In Part I of this article I offered aspiring leaders in higher education three pointers about how not to approach leadership. In this installment I focus on what leaders should do, providing four suggestions for novice leaders who want to have a positive impact on their institutions. I hope you find these lessons encouraging and engaging as you seek to excel in your leadership positions.
As a leader in higher education you will have not only the most rewarding days but also what I call days of defeat. Whether you work directly or indirectly with students, you must be able to deal with tough situations with your team and assure them that everything will be all right. This has always been easy for me to do; however, when you assume a leadership role, you deal with not only your own problems but also your team’s. You can interpret these as personal and professional challenges. Once I was sitting next to a subordinate when I realized that she was crying. Minutes before walking into the meeting, she had received the news of her fiancé’s passing. In that moment, nothing else mattered except comforting and encouraging her. I had to be the voice of inspiration for the team that witnessed this event. Your team will inevitably look to you for motivation and encouragement. As a transformational leader, you must be that voice to encourage and inspire your subordinates. Additionally, as a leader you must bring hope and positivity while keeping focused on the goals of your division. You cannot succumb to gossip, negativity, or mediocrity. Be an encourager who garners your team’s trust, and watch them line up to support you.
I have Generation Z children. To keep up with them, I find myself consuming what they consume to invoke conversations and teach life lessons. Recently my son was listening to a track titled “Walk It Like I Talk It” by the hip-hop group Migos. The first verse begins, “Take my shoes and walk a mile / Something that you can‘t do.” As a leader, you must be able to get your hands dirty to demonstrate to your team that you are on this journey with them. Just as leadership is not all about you, you must walk it like you talk it. To do so relates to your integrity, fairness, sincerity, and trustworthiness.
People will listen to what you say, but they are more focused on what you do. Leaders who talk a great game and do not follow through are fated to fail. Leadership is about results, and you must be willing to put in the work to achieve them. Always have a plan, and ensure that for each step you take you focus on constantly moving toward your goals to ensure that you fulfill your institution’s mission.
As we are on the subject of walking, I am reminded that as a leader your peripheral vision cannot just be around your desk or outside your window. Get out and about, walk your campus, and get to know the people on it by name. I get to work at 6:00 a.m. just to spend a few moments conversing with the janitorial and maintenance crews. I ask about their families, and they often tell me about plans they've been making. More importantly, they know what is going on around the campus. I am not just talking gossip; they know when things are being said and done that don't promote the school’s mission.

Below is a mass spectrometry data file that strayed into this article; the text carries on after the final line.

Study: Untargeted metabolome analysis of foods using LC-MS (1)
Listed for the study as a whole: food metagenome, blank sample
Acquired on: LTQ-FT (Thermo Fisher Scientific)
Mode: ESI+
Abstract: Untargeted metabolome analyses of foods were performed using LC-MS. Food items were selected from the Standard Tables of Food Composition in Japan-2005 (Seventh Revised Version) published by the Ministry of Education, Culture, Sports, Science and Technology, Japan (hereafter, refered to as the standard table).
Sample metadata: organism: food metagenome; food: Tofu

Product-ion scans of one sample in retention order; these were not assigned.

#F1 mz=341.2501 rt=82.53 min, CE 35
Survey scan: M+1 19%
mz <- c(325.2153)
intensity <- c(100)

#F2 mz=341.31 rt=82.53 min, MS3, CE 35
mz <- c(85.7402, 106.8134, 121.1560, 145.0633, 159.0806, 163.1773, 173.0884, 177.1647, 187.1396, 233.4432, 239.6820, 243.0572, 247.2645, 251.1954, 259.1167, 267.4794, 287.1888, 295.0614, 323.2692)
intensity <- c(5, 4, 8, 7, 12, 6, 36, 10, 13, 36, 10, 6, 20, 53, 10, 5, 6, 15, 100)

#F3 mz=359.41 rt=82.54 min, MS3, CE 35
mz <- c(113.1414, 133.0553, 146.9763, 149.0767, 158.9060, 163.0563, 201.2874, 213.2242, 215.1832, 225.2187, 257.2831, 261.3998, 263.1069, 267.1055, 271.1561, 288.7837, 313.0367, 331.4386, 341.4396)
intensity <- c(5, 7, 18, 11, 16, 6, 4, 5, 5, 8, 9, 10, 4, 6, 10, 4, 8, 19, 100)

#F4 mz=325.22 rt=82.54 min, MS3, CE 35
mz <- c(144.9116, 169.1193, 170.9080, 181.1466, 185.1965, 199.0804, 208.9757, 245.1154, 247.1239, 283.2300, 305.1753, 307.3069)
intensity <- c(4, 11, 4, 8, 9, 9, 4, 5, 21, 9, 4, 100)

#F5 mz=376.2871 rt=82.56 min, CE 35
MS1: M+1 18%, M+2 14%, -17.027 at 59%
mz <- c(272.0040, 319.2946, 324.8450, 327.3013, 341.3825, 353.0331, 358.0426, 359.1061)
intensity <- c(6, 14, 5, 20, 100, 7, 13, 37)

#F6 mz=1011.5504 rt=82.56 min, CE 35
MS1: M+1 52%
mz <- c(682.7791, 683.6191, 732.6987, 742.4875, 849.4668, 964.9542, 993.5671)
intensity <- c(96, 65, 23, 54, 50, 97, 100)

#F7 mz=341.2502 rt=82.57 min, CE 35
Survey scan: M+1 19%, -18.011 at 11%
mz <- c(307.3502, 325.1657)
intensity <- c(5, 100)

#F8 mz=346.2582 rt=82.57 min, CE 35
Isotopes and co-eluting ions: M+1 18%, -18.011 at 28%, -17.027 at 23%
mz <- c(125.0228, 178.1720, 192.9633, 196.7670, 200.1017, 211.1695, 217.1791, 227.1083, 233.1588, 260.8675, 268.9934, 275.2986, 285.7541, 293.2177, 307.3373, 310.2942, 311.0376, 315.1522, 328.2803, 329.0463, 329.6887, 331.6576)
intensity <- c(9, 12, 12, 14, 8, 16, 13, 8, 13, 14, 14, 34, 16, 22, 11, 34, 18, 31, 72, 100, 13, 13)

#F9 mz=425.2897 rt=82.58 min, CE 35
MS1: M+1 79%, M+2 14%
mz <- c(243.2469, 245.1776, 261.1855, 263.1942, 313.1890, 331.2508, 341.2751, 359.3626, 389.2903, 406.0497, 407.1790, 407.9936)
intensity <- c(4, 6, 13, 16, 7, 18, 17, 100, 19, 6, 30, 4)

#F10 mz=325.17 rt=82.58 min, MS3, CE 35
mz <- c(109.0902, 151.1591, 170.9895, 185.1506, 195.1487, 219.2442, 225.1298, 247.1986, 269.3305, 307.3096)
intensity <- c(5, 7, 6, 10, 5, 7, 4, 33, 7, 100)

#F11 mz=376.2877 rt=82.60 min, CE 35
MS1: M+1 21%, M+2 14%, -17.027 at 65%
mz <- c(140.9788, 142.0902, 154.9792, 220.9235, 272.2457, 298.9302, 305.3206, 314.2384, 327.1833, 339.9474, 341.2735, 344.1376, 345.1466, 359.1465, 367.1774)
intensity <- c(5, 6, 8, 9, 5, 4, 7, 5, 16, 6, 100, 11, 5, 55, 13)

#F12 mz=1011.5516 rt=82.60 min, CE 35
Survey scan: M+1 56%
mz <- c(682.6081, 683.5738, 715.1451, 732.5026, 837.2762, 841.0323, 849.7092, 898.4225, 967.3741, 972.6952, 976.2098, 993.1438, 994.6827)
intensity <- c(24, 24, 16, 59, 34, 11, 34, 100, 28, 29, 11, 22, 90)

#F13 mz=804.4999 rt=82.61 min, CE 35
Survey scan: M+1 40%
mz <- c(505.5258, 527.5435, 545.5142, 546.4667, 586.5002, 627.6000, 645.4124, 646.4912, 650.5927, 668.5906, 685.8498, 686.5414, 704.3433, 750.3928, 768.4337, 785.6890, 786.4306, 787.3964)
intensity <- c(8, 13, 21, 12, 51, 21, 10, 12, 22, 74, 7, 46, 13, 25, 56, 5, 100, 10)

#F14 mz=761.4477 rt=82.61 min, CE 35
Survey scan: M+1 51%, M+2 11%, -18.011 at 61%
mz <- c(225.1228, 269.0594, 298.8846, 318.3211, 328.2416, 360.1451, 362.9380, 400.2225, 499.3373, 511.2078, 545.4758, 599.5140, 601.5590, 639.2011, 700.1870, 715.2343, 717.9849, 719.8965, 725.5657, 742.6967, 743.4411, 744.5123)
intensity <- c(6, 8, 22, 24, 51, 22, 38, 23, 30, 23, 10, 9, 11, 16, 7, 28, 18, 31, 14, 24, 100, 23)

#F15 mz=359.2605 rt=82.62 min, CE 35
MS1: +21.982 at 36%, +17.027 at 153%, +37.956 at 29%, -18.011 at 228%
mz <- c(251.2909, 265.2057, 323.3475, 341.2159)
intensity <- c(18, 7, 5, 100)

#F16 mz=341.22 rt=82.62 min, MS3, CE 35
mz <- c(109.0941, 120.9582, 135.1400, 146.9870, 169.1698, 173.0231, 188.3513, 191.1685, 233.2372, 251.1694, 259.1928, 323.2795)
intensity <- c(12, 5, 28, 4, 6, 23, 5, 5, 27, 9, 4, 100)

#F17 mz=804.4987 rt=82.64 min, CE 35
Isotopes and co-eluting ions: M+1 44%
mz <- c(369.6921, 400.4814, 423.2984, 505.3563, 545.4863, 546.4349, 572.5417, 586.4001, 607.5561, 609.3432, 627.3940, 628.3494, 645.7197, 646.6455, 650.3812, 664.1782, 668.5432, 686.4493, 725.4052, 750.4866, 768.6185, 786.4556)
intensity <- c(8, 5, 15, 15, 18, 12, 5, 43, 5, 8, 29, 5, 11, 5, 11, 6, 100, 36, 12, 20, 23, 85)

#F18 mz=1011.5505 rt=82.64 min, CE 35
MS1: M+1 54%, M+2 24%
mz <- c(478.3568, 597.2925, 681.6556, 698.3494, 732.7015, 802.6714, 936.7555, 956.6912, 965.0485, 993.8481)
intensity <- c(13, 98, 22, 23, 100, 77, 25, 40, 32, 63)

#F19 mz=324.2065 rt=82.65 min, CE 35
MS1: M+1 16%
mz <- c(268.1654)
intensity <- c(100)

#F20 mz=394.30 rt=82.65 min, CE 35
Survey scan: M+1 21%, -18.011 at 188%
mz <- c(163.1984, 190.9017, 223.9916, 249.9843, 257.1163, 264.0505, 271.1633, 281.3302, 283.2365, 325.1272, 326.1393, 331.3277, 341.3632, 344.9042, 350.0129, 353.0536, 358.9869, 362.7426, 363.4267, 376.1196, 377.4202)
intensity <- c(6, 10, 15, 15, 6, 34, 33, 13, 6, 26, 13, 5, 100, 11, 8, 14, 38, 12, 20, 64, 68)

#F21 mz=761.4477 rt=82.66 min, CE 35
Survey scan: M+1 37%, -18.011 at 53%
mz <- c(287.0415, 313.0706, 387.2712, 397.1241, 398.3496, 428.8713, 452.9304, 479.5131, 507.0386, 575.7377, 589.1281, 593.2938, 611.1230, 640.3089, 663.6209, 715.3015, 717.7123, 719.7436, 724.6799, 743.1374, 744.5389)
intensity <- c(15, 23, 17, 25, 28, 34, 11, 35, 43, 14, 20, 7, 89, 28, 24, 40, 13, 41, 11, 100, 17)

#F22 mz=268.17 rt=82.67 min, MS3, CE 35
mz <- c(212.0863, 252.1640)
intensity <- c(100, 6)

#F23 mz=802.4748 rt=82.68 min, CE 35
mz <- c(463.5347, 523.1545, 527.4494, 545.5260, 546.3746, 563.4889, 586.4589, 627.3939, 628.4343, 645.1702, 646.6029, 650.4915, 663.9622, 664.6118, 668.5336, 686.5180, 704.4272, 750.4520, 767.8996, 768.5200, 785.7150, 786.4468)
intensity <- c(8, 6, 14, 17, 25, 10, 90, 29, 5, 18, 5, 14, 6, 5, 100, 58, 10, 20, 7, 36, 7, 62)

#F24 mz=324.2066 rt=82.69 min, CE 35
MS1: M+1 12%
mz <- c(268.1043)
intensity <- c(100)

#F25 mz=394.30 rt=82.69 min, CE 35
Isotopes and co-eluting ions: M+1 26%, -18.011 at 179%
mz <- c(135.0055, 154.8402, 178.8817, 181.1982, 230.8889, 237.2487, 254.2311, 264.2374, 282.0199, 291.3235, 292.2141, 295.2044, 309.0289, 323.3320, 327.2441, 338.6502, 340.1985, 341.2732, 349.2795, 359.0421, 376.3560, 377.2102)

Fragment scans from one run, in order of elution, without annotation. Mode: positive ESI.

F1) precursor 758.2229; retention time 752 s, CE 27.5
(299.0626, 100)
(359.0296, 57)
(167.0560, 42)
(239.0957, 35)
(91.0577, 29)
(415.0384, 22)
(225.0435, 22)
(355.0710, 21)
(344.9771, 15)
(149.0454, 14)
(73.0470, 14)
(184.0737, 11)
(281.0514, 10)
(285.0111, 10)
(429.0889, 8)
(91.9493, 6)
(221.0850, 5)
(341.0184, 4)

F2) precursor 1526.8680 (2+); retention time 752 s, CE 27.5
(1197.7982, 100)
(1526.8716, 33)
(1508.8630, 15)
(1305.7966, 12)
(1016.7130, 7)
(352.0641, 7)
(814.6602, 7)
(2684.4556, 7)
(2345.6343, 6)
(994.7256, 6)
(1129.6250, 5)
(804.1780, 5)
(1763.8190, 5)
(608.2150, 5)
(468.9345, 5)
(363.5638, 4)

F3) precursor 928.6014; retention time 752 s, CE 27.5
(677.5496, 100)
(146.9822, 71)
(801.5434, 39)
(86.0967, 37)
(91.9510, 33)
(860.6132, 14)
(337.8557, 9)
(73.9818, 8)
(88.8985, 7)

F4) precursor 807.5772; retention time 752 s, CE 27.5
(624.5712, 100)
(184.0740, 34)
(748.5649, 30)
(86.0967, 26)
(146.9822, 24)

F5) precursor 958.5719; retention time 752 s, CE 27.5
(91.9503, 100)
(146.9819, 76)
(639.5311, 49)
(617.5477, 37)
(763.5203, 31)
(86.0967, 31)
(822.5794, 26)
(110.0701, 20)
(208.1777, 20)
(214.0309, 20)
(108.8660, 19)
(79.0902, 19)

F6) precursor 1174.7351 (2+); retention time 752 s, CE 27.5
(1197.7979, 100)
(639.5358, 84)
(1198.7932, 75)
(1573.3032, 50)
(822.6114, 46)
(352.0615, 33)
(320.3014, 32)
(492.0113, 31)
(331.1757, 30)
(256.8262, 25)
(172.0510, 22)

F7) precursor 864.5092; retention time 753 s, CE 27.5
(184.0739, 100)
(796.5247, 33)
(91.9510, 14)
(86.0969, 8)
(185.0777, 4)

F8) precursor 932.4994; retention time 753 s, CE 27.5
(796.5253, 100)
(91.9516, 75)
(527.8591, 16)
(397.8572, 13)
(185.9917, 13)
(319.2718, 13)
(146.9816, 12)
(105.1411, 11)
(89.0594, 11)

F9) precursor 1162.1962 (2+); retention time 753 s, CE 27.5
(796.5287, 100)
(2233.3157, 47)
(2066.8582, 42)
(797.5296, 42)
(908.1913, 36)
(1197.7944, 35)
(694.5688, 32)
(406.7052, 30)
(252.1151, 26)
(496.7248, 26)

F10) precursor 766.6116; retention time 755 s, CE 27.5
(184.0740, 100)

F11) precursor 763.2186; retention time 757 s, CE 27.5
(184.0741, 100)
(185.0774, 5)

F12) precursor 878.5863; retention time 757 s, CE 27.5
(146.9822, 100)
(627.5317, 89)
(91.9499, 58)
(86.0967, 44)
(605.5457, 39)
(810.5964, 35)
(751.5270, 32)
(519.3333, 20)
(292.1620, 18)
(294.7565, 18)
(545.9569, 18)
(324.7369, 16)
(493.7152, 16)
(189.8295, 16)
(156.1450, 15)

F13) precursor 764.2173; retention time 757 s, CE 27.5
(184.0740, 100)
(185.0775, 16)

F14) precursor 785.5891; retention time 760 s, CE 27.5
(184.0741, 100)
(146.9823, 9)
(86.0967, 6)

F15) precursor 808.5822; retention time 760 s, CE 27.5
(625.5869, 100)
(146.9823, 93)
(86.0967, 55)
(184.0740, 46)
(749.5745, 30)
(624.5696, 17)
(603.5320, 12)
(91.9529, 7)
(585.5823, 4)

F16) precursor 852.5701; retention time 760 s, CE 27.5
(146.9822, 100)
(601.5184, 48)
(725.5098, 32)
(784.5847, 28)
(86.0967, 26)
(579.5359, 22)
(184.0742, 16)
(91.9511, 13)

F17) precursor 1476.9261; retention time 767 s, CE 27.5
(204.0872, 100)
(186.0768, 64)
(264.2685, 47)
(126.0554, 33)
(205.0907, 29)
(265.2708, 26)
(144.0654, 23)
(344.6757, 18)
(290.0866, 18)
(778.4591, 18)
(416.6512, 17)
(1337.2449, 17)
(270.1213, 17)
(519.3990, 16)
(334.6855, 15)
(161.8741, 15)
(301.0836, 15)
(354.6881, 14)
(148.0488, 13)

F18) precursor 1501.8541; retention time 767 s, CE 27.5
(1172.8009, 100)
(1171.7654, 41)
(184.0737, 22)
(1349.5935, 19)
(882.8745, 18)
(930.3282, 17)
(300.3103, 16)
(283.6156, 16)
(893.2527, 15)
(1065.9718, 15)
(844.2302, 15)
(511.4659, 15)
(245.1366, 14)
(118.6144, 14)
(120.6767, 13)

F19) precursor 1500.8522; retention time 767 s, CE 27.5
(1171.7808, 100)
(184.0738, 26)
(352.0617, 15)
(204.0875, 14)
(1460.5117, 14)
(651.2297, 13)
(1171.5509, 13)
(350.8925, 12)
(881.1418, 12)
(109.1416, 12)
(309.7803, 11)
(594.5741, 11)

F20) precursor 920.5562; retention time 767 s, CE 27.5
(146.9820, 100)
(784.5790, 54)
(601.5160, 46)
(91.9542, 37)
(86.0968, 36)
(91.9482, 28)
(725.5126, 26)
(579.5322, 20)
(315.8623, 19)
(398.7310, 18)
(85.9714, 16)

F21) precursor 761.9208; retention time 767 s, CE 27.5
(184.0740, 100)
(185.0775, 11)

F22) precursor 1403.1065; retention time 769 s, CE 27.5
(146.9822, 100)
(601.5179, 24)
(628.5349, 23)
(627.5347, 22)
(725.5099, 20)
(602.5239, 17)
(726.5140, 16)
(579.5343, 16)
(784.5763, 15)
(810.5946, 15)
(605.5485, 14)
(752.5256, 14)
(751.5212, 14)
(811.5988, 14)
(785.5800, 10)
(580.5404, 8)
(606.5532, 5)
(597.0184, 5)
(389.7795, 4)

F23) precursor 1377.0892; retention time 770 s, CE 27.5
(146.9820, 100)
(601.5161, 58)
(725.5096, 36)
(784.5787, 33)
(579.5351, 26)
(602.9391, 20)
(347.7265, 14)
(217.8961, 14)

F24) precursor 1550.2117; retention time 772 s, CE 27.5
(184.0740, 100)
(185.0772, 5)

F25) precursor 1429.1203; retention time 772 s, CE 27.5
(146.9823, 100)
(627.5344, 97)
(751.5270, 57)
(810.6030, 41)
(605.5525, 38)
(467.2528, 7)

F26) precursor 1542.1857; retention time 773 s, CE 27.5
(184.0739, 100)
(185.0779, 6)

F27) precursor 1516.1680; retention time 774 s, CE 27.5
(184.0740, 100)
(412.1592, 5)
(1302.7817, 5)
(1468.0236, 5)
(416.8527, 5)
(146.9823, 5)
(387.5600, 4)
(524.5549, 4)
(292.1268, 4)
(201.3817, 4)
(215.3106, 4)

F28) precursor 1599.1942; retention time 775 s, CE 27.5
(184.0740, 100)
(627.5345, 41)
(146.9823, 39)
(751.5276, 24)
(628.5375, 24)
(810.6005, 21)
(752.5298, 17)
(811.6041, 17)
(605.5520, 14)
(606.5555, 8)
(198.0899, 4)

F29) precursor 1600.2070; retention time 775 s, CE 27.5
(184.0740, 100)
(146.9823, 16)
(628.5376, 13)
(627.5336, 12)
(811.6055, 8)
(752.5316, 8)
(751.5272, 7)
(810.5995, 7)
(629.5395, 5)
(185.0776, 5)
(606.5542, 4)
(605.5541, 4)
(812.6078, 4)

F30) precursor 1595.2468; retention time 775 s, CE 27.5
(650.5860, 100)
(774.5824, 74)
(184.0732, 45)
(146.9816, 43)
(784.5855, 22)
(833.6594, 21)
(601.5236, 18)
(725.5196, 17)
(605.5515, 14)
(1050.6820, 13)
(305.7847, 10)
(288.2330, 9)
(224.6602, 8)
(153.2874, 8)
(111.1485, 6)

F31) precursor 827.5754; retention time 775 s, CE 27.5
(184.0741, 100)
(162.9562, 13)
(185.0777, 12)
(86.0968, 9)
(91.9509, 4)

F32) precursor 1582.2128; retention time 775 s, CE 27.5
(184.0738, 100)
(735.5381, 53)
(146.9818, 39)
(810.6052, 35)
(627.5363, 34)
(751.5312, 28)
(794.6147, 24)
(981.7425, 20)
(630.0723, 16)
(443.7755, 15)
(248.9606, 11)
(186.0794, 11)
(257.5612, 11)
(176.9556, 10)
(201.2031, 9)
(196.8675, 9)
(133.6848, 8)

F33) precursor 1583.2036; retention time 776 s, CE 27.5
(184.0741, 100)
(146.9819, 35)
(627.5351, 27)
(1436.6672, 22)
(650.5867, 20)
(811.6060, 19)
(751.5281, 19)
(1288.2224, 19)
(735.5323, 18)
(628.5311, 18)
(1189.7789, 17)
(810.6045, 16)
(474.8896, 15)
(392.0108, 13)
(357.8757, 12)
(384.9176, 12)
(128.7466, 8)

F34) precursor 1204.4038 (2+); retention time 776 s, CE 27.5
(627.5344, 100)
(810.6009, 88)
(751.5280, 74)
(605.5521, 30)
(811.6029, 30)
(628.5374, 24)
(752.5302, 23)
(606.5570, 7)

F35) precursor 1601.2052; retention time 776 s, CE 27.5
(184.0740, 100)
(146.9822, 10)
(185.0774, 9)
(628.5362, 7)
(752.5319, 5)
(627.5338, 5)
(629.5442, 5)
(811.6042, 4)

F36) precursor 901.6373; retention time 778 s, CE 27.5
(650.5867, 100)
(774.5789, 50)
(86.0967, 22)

Relationships cannot be built within the sheetrock silos that seclude you when you are reading or writing lengthy emails. It is difficult to retain a sense of what your position really is about when you are sitting in your office. You need to get out and see what people actually do as well as learn about the academic programming and how faculty prepare students for the workforce rather than wait for people to tell you about it. You will begin to see their commitment, effort, and achievements firsthand. They will want you to be proud and a part of the team. My best times on a campus have been when I was walking and talking to gain new insight, which was better than any meeting!
Higher education is about more than beautiful infrastructure and enrollment dollars; it is about making a difference in students’ lives. Currently, we are experiencing the influx of a new generation of students who learn and speak differently from their predecessors. In higher education, change is inevitable. If you are going to enter and remain in the field of higher education, you must have the creative, optimistic, and innovative mindset needed to think ahead and understand how our students' changing needs drive how we serve our students. To continue to thrive, we must change, and as a leader you are responsible for facilitating change. This facilitation must be ongoing and continuous and not episodic, or else your subordinates will attempt to avoid it.
Every day seems to introduce a new technology that will shape higher education. Information technology is a multibillion-dollar industry that changes at a moment’s notice, and if you are unwilling to keep up or adapt or are too set in your ways, you will not see the change coming. That means you will lose footing and fail to assist your institution in moving forward. As we embrace change you must be willing to be proactive and not reactive before the change comes.
New leadership opportunities will eventually be at your doorstep, and you want to be ready to seize them by having the necessary skills. But no book or journal will ever prepare you holistically for the practical, day-to-day journey of higher education leadership. These Petty Principles will help you succeed as you handle a wide range of situations.
Tanjula Petty, EdD, currently serves as the interim assistant provost of academic affairs at Alabama State University, where she also cochairs activities surrounding accreditation.